Pastor Who Lost Job for Warning Parents About LGBTQ Events Finally Gets Day in Court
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A U.K. Christian pastor who was forced out of his part-time job as a primary school caretaker almost three years ago after he posted a tweet warning Christians and children against supporting local LGBTQ pride events, recently had his case heard in front of an employment tribunal in Cambridge.
According to the Christian Legal Centre, a legal ministry of the watchdog group Christian Concern, the tweet resulted in a social media witch hunt which ultimately forced him out of his caretaker job. That's when Pastor Keith Waters, 55, filed a lawsuit against the Active Learning Trust which runs the school.
In 2016, Waters went to work part-time as a caretaker at the Isle of Ely Primary School as he was pastoring his local evangelical Church, Ely New Connexions Church.
Waters had an agreement with the school that if there was a conflict with his job as a pastor, his pastoral job would take priority.
From the outset, he said that he would "be unequivocal in publicly stating the Christian doctrine on various issues, some of which may be unpopular," according to Christian Concern.
On June 1, 2019, at the start of Pride Month, Waters tweeted: "A reminder that Christians should not support or attend LGBTQ 'Pride Month' events held in June. They promote a culture and encourage activities that are contrary to Christian faith and morals. They are especially harmful for children."
Screenshot of Waters' June 1, 2019 tweet. Courtesy: Christian Concern.
Waters said in a statement before his hearing that his intention for his tweet was to address and warn Christians about LGBTQ pride events across the U.K. as they often involve nudity, people in sadomasochistic outfits, and displays of an overtly sexual nature.
He believes LGBTQ pride events conflict with Christian beliefs on human sexuality and are harmful, especially for young children who often attend such events or are encouraged to attend.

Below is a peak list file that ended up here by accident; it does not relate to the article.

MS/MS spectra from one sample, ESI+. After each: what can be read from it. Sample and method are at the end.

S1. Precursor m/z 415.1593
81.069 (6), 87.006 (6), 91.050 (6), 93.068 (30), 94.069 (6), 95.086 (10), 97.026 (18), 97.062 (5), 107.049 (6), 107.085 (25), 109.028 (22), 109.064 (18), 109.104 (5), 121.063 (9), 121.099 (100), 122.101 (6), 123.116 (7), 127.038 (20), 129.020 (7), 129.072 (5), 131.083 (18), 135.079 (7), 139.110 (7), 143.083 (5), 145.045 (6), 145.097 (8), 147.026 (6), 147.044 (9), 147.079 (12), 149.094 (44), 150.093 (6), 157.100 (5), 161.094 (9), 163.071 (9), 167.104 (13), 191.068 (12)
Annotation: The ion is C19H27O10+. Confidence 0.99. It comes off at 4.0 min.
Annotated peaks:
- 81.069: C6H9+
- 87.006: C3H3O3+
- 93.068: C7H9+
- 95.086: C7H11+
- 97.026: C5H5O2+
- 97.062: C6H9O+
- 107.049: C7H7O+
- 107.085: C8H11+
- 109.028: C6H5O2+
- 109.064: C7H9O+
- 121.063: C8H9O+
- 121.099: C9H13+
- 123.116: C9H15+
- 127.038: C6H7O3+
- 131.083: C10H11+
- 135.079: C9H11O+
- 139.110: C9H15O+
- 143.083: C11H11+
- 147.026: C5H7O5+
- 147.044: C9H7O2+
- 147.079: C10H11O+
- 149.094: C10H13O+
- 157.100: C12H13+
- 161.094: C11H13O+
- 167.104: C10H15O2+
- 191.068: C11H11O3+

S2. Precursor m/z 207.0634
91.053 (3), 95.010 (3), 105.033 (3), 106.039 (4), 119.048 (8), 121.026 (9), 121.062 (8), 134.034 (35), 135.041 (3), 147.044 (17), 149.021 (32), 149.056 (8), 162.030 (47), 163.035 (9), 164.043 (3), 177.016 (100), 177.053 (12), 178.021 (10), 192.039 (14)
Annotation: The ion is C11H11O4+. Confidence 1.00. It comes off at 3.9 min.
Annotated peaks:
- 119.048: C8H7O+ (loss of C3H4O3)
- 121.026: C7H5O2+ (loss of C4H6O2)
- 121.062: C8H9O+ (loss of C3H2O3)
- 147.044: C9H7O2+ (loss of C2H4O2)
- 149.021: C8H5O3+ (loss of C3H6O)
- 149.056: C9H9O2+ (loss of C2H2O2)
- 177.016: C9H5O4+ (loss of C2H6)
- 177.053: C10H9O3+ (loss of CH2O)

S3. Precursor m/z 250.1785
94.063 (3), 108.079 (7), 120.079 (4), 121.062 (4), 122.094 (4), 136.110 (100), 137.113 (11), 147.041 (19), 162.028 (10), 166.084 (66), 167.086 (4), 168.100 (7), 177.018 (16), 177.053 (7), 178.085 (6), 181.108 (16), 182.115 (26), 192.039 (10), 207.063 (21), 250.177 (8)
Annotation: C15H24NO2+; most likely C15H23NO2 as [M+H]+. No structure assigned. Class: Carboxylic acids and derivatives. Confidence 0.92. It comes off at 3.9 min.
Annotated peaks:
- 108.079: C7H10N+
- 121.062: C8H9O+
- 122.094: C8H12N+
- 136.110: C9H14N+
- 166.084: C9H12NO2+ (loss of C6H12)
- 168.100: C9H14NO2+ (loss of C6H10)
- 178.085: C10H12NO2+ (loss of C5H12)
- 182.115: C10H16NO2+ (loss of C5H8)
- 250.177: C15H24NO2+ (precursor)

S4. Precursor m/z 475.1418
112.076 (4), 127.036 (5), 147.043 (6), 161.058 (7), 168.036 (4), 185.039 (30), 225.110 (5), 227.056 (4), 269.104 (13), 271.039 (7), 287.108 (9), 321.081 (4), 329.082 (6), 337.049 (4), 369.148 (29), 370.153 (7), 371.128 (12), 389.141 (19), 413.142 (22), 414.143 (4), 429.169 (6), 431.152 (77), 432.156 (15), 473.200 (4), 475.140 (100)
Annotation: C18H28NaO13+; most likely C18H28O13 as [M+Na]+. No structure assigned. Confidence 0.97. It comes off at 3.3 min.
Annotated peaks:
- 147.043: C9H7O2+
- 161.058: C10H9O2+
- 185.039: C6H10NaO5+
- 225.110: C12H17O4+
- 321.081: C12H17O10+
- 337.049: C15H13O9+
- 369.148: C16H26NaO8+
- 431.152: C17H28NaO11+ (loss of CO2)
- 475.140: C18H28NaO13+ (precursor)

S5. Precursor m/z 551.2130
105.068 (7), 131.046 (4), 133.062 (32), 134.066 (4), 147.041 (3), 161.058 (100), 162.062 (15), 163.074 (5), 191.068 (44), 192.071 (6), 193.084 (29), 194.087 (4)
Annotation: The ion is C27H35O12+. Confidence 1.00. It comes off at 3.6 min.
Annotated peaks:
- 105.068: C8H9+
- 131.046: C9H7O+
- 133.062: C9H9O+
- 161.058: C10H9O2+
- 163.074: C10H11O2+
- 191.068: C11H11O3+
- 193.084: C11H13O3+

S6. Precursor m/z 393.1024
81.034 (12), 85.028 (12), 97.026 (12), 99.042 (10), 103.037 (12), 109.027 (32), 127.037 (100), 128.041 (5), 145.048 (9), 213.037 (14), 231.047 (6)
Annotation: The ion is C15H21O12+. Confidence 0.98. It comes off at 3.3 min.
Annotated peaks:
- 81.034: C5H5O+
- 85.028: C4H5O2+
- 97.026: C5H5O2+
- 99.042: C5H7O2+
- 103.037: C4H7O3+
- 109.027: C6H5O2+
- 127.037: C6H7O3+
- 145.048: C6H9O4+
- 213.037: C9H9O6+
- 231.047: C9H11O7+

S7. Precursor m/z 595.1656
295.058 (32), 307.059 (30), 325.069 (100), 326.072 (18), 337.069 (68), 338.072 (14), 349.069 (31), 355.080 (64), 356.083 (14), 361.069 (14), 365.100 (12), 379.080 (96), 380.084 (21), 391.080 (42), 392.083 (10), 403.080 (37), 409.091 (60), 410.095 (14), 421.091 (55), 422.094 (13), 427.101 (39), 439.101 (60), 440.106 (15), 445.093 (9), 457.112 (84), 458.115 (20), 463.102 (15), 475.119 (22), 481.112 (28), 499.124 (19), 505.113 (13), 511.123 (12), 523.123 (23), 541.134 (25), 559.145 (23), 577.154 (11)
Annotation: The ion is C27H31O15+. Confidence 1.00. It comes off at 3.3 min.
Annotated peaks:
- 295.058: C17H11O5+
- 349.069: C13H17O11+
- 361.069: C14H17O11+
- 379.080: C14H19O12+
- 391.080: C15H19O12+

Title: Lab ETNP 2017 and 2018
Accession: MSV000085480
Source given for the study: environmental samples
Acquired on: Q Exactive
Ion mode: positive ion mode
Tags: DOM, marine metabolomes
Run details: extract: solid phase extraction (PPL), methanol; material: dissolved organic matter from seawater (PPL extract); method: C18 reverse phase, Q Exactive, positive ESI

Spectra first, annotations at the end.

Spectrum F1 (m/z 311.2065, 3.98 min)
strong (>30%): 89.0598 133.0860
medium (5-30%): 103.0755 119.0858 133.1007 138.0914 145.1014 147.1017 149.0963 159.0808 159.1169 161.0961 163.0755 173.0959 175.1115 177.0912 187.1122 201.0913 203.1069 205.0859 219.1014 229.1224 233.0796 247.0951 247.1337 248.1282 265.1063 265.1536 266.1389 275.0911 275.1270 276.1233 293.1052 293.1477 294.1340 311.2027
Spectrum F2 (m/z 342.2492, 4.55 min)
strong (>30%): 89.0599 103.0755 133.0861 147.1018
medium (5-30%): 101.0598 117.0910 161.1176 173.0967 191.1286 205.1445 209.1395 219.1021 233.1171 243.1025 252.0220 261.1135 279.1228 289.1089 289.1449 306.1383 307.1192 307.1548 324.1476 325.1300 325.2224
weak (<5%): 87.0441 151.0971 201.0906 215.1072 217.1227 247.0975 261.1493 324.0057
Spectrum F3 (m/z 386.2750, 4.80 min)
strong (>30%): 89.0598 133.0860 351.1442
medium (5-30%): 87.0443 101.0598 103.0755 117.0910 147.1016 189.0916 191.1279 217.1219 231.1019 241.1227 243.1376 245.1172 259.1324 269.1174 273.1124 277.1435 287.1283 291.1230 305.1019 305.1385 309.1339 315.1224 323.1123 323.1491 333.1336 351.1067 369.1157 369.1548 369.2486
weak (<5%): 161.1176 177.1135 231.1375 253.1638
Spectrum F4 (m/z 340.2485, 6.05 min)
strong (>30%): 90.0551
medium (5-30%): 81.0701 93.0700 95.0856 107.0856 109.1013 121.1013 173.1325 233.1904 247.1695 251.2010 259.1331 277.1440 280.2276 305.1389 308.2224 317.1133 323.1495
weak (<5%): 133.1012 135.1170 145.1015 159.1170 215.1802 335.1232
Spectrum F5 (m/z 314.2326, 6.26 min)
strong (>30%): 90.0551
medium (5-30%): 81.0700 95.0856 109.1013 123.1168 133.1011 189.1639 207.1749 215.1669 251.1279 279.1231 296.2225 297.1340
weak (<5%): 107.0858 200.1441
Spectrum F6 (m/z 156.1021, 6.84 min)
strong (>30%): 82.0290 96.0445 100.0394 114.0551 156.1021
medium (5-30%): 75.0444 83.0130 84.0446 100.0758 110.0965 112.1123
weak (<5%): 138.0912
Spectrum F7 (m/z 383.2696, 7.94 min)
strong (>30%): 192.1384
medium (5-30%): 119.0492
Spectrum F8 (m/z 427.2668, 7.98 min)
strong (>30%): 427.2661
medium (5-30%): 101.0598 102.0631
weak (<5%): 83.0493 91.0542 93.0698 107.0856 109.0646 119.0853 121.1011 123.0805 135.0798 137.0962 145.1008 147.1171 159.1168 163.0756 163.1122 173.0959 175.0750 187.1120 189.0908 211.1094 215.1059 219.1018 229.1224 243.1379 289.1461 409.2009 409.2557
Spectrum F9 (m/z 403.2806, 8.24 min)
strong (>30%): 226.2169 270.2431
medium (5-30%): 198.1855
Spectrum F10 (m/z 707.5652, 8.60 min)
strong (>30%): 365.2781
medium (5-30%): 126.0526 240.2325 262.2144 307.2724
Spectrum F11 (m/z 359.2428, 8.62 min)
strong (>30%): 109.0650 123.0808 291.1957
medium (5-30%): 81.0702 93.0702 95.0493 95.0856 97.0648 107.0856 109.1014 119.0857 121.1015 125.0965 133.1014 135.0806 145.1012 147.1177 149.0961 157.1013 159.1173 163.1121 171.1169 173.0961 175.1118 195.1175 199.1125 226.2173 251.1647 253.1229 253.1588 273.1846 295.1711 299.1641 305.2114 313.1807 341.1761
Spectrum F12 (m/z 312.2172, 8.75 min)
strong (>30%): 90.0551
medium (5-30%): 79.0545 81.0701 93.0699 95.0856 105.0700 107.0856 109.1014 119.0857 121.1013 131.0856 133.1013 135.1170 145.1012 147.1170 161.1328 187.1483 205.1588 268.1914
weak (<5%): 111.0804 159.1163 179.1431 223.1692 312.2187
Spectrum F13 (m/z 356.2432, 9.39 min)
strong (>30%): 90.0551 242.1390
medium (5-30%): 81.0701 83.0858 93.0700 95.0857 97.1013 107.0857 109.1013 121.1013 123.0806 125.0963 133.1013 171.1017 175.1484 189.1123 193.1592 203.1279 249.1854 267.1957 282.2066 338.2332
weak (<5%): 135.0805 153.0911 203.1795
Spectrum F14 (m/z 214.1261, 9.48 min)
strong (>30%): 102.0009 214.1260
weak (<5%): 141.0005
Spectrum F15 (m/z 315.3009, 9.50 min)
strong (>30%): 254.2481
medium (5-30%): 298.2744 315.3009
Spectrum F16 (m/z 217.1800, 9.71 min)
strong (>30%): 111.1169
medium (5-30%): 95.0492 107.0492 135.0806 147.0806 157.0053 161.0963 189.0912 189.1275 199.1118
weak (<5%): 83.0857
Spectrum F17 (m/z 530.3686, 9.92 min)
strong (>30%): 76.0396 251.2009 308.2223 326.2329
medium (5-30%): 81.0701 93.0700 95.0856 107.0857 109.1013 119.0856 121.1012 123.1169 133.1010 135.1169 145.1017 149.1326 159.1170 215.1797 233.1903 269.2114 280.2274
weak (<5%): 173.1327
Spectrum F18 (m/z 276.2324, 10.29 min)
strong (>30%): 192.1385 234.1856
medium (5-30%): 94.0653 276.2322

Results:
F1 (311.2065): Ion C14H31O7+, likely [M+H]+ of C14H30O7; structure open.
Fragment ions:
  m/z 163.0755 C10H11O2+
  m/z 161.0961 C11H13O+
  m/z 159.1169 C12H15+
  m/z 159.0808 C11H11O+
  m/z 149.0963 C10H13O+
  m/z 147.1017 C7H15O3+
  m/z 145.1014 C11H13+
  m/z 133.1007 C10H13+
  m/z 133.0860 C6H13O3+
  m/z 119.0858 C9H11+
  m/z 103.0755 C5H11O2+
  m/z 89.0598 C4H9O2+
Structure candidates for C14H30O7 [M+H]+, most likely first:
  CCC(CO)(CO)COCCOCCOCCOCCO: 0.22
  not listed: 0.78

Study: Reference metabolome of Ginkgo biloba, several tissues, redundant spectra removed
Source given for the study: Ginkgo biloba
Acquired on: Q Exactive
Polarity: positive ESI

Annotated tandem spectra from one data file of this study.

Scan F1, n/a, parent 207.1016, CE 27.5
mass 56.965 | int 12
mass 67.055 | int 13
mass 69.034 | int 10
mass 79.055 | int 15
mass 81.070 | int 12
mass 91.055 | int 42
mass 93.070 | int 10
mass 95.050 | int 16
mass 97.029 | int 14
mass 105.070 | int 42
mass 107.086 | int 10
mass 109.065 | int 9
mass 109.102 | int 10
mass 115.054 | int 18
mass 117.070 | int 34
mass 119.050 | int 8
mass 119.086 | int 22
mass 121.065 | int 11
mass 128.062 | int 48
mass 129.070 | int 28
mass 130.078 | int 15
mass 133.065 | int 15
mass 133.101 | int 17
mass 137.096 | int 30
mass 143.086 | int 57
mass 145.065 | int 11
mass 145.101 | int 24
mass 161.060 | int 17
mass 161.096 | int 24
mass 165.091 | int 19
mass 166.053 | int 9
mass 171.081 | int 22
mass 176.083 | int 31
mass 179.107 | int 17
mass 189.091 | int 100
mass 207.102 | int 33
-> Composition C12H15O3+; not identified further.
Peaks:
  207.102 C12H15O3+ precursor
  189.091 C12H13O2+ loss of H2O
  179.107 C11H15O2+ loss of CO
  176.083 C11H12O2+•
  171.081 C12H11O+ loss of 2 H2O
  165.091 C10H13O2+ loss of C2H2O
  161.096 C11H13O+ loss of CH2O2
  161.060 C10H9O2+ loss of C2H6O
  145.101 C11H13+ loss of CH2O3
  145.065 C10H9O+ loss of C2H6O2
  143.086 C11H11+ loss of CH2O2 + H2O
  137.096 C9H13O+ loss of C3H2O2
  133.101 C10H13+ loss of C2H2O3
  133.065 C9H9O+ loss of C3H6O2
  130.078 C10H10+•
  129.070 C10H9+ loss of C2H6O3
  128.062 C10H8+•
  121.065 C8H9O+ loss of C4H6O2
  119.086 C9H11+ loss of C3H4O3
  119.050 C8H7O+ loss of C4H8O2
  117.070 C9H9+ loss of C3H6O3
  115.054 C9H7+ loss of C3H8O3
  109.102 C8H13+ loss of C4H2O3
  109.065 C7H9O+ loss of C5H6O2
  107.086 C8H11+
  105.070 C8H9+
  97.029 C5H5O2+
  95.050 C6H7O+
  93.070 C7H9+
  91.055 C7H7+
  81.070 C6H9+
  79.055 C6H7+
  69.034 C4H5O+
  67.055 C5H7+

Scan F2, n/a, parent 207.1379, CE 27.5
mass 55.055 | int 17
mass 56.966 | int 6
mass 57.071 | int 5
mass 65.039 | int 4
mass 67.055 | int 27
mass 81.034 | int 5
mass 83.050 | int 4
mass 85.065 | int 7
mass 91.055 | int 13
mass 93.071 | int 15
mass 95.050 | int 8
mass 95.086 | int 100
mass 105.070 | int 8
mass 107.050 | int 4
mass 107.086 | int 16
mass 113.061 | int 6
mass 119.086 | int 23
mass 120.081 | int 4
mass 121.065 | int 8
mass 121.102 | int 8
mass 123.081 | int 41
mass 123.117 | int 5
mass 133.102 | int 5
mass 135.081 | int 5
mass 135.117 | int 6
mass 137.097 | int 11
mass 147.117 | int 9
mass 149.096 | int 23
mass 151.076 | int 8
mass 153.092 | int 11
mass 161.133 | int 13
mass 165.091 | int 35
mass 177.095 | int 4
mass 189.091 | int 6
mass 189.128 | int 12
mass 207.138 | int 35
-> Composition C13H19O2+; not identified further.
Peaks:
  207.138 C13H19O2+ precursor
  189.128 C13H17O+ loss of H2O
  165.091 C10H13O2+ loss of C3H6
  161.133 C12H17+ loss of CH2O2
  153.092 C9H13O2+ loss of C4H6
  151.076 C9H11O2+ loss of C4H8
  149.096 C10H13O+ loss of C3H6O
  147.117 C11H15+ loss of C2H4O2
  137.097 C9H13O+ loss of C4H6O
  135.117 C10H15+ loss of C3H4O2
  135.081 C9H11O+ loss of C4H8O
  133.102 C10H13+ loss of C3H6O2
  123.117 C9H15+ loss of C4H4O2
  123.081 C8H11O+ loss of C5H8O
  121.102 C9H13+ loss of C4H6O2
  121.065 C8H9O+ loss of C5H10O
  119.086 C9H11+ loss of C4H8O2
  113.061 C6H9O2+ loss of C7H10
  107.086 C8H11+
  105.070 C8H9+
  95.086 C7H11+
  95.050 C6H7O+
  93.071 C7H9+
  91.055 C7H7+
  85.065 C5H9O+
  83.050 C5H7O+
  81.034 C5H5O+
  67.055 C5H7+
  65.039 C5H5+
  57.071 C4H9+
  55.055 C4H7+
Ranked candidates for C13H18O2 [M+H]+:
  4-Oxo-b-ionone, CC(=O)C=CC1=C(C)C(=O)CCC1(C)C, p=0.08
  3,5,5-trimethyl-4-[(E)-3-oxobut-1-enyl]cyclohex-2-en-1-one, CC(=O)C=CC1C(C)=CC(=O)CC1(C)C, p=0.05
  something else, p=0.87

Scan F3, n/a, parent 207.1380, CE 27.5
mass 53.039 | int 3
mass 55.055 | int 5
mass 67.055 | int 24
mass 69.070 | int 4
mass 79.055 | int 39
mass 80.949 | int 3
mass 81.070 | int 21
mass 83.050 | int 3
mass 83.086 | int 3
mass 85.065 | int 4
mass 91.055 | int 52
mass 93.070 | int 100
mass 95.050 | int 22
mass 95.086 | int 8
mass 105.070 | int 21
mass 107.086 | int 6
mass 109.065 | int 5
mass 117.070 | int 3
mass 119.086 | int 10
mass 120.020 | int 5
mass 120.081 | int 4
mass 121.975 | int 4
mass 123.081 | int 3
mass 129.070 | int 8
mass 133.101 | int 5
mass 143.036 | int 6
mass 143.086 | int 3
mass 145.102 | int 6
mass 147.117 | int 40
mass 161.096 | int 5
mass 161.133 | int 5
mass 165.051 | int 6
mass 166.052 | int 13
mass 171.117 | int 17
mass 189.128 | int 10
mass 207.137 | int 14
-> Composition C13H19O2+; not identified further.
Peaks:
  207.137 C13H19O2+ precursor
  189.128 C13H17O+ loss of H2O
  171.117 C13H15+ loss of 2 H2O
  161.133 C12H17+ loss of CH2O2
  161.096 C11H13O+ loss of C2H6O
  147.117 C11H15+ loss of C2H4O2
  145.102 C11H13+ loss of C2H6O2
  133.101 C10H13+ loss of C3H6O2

Following his now-deleted single tweet, Waters said he and his family were threatened on social media and even received the attention of the local media. One journalist accused him of attacking the local LGBTQ community in Ely ahead of the scheduled pride events that month.
Another journalist even tried to get him to apologize for the tweet, but Waters refused. Two days later, a story about his tweet was on the front page of the Cambridge Evening News, and a series of coordinated threats and backlash on social media began, he alleged.
Waters said the harassment became so bad there were even instances where his wife answered the door to their home only to find funeral directors who had been sent to arrange his "funeral." Real estate agents also contacted him about selling their home since they had been told he and his family would be moving "in a hurry."
Then the school's headmaster told him he was being investigated for bringing the school "into disrepute" after receiving a handful of complaints.
One letter to the school falsely claimed that Waters' tweet called for "violence against people who support the Ely Pride Festival," according to Christian Concern. An anonymous teacher also claimed that his tweet fell "within the British government's definition of extremism" and that action must be taken against him.
Up until this point, Waters was a well-liked and respected member of the school's staff. His final job performance appraisal described him as "an asset to the school," according to his attorneys.